Boom, Genius Child
My earliest memory of being an entrepreneur goes back to the third grade. Our elementary school bazaar was approaching and each student had the opportunity to sell (and purchase) products from their peers. The purpose was for us to put into practice what we had just learned about currency, however, it ended up being one of my first lessons in business.
I remember very clearly coming home and spending hours thinking about what product could stand out and create the most demand. To me, it was a competition that I was going to win. Opting out of baking brownies or making some sort of arts and crafts product like my peers, I instead convinced my mom to go to Rita’s Water Ice (my fellow Philadelphians can appreciate!) to get a few gallons of Italian Shaved Ice. I swore I’d be able to pay her back once the day was over and would also give her some free Italian ice. I don’t remember how much I charged or profited (although I was the most popular kid in school that day). What I do remember was the feeling of success, the passion I had from developing the idea and watching it into fruition.
When looking back I am quite impressed at my little self. I showed a few key elements to launching a successful business. Those being:
Assessing my competition: I evaluated my competition and knew my peers would probably be selling their own handmade crafts or baked goods as each year before them did. (boring!)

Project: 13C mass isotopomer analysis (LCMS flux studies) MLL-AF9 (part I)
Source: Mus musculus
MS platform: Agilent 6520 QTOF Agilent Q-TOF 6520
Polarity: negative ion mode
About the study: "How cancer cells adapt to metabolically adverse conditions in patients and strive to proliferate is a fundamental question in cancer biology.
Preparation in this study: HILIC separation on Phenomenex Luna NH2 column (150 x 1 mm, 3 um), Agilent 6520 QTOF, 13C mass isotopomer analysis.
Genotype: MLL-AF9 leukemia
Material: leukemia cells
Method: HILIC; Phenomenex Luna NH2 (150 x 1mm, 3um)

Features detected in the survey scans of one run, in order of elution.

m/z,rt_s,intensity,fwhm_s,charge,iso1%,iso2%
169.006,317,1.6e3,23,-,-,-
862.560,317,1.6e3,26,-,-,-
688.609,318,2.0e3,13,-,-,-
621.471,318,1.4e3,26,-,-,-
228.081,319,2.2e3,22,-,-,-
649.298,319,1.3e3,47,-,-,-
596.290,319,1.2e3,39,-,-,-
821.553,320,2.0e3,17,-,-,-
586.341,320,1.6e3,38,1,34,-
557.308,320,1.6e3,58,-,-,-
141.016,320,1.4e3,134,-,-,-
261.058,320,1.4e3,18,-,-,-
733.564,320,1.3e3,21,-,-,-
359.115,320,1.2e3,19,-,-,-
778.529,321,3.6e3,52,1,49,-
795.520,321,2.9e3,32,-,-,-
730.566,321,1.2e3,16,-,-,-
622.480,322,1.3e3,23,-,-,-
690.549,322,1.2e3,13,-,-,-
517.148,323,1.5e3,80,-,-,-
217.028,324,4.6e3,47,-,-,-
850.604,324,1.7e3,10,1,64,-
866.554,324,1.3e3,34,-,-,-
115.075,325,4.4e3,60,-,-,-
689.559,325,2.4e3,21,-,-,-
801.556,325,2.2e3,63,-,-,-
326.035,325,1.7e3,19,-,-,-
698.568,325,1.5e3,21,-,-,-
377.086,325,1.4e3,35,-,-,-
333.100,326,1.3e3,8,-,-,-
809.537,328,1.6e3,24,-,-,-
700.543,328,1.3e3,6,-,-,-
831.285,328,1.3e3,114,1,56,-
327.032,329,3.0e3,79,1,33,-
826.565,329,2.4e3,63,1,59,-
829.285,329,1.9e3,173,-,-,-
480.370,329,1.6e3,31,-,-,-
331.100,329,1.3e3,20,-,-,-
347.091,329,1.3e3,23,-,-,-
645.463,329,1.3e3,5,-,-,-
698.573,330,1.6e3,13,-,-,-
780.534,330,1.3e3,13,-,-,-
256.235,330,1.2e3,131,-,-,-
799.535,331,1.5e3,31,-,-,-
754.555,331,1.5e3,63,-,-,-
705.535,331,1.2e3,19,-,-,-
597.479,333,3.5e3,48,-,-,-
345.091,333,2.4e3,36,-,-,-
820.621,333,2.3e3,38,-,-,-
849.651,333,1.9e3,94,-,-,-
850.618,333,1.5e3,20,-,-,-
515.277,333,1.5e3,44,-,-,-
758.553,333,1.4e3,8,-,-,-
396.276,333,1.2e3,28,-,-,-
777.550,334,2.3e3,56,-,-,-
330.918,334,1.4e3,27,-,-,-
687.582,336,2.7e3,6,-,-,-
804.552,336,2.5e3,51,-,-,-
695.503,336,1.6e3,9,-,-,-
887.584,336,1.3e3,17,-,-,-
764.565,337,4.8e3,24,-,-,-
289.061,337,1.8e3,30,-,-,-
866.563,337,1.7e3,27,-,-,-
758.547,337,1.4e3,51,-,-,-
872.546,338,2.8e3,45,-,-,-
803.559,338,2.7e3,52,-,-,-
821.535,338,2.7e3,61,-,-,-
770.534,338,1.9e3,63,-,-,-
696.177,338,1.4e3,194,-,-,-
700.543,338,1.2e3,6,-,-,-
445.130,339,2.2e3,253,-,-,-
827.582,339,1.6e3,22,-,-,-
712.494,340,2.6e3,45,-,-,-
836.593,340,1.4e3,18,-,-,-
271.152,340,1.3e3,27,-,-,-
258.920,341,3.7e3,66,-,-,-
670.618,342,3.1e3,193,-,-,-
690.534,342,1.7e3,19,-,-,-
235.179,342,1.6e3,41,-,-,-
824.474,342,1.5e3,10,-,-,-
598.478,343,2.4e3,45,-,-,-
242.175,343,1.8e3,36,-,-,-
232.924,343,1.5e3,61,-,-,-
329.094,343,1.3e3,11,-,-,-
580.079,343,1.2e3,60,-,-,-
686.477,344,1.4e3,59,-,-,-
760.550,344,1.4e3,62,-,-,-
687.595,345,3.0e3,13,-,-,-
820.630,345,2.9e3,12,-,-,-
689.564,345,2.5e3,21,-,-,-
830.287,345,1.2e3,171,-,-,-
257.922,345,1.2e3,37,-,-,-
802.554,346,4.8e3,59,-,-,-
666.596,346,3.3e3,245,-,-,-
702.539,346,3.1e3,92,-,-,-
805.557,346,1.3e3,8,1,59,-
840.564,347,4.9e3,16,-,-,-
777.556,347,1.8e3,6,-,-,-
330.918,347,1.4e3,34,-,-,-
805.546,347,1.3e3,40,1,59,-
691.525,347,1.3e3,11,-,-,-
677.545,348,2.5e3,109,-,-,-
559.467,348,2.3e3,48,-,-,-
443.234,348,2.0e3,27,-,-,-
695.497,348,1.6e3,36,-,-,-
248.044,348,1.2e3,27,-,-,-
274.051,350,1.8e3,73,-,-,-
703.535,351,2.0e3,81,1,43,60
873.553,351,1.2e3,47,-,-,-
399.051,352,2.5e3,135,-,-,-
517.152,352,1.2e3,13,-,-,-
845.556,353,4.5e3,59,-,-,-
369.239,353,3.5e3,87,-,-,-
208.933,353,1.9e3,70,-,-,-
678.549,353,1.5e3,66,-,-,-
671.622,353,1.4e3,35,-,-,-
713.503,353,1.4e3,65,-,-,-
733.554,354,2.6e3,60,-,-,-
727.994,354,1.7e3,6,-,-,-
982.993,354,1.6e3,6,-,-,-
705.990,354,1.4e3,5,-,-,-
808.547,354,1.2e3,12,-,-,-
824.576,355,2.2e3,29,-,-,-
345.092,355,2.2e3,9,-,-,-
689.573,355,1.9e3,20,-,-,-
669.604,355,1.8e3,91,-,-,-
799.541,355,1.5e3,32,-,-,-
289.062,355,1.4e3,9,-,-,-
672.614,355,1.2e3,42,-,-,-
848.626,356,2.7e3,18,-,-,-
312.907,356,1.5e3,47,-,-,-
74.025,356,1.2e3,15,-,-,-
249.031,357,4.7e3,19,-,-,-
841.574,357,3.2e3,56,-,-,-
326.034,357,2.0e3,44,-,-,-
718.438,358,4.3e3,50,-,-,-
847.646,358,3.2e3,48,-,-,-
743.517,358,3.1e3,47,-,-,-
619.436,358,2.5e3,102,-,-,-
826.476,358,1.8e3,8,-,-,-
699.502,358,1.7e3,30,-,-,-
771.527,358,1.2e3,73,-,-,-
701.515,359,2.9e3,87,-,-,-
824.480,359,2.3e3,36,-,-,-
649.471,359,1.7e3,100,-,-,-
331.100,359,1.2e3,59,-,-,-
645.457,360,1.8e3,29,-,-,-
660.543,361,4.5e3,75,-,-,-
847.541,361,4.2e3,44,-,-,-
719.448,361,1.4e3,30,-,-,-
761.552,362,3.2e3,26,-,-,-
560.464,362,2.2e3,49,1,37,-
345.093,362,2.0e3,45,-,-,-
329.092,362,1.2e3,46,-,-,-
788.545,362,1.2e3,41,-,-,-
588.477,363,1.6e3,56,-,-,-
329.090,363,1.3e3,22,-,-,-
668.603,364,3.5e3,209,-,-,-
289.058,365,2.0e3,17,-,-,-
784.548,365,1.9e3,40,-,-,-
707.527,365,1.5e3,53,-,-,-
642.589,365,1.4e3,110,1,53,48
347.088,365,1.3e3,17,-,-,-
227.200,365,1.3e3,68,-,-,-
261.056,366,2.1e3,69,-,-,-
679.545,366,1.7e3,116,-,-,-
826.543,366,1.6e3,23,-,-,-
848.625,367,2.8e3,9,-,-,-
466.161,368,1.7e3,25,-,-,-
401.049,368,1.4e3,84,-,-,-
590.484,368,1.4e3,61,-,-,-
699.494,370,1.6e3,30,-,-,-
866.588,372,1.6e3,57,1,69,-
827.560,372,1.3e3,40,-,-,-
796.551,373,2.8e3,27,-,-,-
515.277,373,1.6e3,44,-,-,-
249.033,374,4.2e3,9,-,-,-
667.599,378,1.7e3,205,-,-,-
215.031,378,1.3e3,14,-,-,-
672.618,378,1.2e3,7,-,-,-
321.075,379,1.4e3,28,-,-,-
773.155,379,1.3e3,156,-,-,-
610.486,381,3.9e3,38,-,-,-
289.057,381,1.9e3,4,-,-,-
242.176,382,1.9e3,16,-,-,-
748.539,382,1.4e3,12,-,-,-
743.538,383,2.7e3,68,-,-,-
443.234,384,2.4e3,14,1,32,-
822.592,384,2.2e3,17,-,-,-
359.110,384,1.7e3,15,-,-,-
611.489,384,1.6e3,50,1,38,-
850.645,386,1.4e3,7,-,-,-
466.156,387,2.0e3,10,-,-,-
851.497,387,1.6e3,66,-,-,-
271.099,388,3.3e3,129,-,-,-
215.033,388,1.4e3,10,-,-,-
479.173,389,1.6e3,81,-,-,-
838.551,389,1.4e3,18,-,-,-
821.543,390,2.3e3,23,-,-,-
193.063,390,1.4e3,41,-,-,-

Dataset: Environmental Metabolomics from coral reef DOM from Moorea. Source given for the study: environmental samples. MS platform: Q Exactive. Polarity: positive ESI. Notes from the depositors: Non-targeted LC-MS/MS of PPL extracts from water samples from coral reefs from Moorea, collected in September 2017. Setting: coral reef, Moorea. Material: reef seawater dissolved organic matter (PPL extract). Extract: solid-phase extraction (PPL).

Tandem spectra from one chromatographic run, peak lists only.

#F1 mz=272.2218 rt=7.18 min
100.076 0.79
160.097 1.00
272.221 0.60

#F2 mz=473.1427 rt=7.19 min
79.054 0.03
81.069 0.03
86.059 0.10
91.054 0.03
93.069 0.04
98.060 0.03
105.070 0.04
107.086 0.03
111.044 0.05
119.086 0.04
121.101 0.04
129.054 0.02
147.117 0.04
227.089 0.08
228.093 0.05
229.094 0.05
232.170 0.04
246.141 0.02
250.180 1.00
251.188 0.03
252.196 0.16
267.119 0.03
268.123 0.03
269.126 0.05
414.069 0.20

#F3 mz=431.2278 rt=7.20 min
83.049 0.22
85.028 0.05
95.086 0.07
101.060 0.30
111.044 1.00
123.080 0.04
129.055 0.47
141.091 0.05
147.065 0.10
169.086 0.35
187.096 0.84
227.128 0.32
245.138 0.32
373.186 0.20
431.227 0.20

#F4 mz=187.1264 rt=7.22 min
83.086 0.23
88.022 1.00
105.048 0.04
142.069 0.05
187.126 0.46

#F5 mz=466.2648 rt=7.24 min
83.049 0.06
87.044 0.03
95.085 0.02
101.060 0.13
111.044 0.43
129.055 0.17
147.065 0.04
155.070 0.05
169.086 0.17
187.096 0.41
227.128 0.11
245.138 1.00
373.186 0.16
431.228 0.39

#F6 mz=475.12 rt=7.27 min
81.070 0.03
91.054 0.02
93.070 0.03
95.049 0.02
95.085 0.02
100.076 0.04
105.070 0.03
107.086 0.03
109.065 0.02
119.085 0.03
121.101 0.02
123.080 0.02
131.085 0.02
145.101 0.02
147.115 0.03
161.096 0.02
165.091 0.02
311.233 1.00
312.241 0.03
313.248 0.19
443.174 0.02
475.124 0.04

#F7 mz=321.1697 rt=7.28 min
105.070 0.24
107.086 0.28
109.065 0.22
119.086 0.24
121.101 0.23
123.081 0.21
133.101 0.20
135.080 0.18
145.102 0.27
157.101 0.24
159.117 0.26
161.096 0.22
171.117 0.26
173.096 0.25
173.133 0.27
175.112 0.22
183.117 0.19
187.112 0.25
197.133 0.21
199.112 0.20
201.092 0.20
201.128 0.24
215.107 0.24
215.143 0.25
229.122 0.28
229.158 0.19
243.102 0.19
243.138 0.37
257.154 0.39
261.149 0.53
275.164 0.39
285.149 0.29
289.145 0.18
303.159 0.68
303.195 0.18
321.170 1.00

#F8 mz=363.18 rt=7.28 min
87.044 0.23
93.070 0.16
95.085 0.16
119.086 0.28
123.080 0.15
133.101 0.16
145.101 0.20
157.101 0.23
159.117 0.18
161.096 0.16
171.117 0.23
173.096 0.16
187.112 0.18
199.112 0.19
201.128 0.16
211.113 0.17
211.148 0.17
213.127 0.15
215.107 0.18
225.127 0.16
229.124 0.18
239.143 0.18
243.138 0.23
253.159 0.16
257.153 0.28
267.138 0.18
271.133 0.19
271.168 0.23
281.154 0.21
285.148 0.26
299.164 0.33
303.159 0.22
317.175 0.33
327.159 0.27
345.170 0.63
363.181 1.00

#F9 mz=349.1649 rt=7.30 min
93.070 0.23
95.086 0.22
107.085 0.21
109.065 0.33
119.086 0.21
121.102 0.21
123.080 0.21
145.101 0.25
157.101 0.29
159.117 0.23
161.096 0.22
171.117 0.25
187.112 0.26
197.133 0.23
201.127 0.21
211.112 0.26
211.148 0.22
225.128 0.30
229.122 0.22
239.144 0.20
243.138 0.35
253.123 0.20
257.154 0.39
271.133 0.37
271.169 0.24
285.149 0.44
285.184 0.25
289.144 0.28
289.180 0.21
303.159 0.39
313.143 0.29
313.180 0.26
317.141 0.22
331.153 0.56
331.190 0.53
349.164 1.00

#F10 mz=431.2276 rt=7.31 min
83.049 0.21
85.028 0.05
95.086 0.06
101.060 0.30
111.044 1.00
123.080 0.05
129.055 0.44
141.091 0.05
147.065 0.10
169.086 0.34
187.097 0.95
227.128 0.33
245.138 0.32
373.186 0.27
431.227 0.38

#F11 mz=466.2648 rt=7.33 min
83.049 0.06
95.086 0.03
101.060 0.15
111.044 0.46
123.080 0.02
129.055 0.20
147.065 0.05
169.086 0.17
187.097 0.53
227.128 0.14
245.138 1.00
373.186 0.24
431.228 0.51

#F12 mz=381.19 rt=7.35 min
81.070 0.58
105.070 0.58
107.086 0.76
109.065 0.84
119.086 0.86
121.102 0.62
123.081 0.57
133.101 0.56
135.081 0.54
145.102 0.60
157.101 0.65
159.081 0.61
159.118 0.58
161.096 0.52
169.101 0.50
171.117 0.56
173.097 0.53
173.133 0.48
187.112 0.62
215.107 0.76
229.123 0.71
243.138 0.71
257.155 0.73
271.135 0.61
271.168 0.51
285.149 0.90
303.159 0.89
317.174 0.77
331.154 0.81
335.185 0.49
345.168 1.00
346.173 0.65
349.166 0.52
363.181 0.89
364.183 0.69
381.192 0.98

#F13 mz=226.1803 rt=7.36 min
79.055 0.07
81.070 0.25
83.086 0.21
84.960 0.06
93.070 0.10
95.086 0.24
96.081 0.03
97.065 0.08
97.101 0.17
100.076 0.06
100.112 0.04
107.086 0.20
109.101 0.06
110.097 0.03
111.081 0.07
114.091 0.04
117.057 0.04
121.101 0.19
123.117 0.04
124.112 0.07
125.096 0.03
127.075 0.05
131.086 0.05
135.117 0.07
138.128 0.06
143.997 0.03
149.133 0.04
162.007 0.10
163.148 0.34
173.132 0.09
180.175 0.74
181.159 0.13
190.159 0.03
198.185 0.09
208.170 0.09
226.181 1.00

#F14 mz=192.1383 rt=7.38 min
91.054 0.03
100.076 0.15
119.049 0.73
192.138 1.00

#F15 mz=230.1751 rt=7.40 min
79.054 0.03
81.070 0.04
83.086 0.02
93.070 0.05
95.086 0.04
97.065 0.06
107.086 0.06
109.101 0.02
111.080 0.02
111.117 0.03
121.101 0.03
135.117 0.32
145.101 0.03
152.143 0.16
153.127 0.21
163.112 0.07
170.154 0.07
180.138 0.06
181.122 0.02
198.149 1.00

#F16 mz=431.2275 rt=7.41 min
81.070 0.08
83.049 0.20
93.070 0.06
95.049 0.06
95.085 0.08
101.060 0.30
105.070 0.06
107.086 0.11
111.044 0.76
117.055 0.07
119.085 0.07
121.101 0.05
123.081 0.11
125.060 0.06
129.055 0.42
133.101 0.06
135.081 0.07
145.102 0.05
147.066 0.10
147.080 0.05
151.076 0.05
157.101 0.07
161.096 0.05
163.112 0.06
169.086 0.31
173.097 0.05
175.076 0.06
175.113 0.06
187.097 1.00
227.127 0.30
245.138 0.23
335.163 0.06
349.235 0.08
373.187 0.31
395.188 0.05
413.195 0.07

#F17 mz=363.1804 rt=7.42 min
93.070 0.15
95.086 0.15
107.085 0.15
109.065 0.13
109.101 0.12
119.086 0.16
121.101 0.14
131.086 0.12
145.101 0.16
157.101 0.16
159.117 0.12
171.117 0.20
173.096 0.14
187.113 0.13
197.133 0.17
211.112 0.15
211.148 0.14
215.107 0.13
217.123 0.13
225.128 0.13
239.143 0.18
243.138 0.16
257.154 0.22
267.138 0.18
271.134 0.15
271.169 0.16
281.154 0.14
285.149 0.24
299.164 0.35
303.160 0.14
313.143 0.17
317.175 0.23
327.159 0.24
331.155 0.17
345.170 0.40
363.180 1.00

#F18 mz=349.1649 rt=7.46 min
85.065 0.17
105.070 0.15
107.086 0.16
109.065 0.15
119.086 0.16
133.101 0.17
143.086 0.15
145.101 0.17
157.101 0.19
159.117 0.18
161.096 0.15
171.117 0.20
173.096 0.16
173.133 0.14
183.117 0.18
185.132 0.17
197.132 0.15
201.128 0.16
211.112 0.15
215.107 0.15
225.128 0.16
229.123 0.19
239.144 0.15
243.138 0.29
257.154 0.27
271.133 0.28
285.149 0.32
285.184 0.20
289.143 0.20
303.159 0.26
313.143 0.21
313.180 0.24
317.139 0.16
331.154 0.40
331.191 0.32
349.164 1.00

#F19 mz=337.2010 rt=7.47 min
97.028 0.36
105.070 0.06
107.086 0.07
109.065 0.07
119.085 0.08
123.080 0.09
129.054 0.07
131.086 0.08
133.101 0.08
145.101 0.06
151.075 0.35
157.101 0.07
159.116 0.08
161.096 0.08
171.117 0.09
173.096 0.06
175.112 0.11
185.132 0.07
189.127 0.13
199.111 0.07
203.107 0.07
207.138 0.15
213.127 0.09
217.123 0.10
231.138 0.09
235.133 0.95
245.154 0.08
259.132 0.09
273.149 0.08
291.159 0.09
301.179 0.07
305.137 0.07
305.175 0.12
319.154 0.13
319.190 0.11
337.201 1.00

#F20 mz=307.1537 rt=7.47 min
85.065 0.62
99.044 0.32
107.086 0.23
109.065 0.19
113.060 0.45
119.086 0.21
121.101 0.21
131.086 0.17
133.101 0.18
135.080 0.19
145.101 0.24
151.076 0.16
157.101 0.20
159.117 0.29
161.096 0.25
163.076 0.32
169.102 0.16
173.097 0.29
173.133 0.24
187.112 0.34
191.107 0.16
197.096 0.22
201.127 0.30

Analyzing the demand:
Late spring heat + non-air conditioned elementary school cafeteria + sugar-crazy 8 year olds = High Demand
Determining the type of business: Had I made my own Italian Ice, or sold popsicles, I doubt it would have been such a hit. I chose to go with a franchise model with Rita’s Water Ice because it was a known name, with a high demand, and lack of presence in that geographical area (I mean, hello, an elementary school cafeteria definitely does not have a famous water ice store!)
Securing an investor: I’m sure I didn’t actually pay my mom back (or give her the water ice as promised) but the thought process was there. Get her to invest the money upfront with the promise I would pay her back in full, PLUS a free scope as her interest in the investment.
Boom, Genius child.
Sadly, the business only lasted a few hours but I still feel the success of that little stand and it’s a great reminder of how a solid business strategy can be quite rewarding.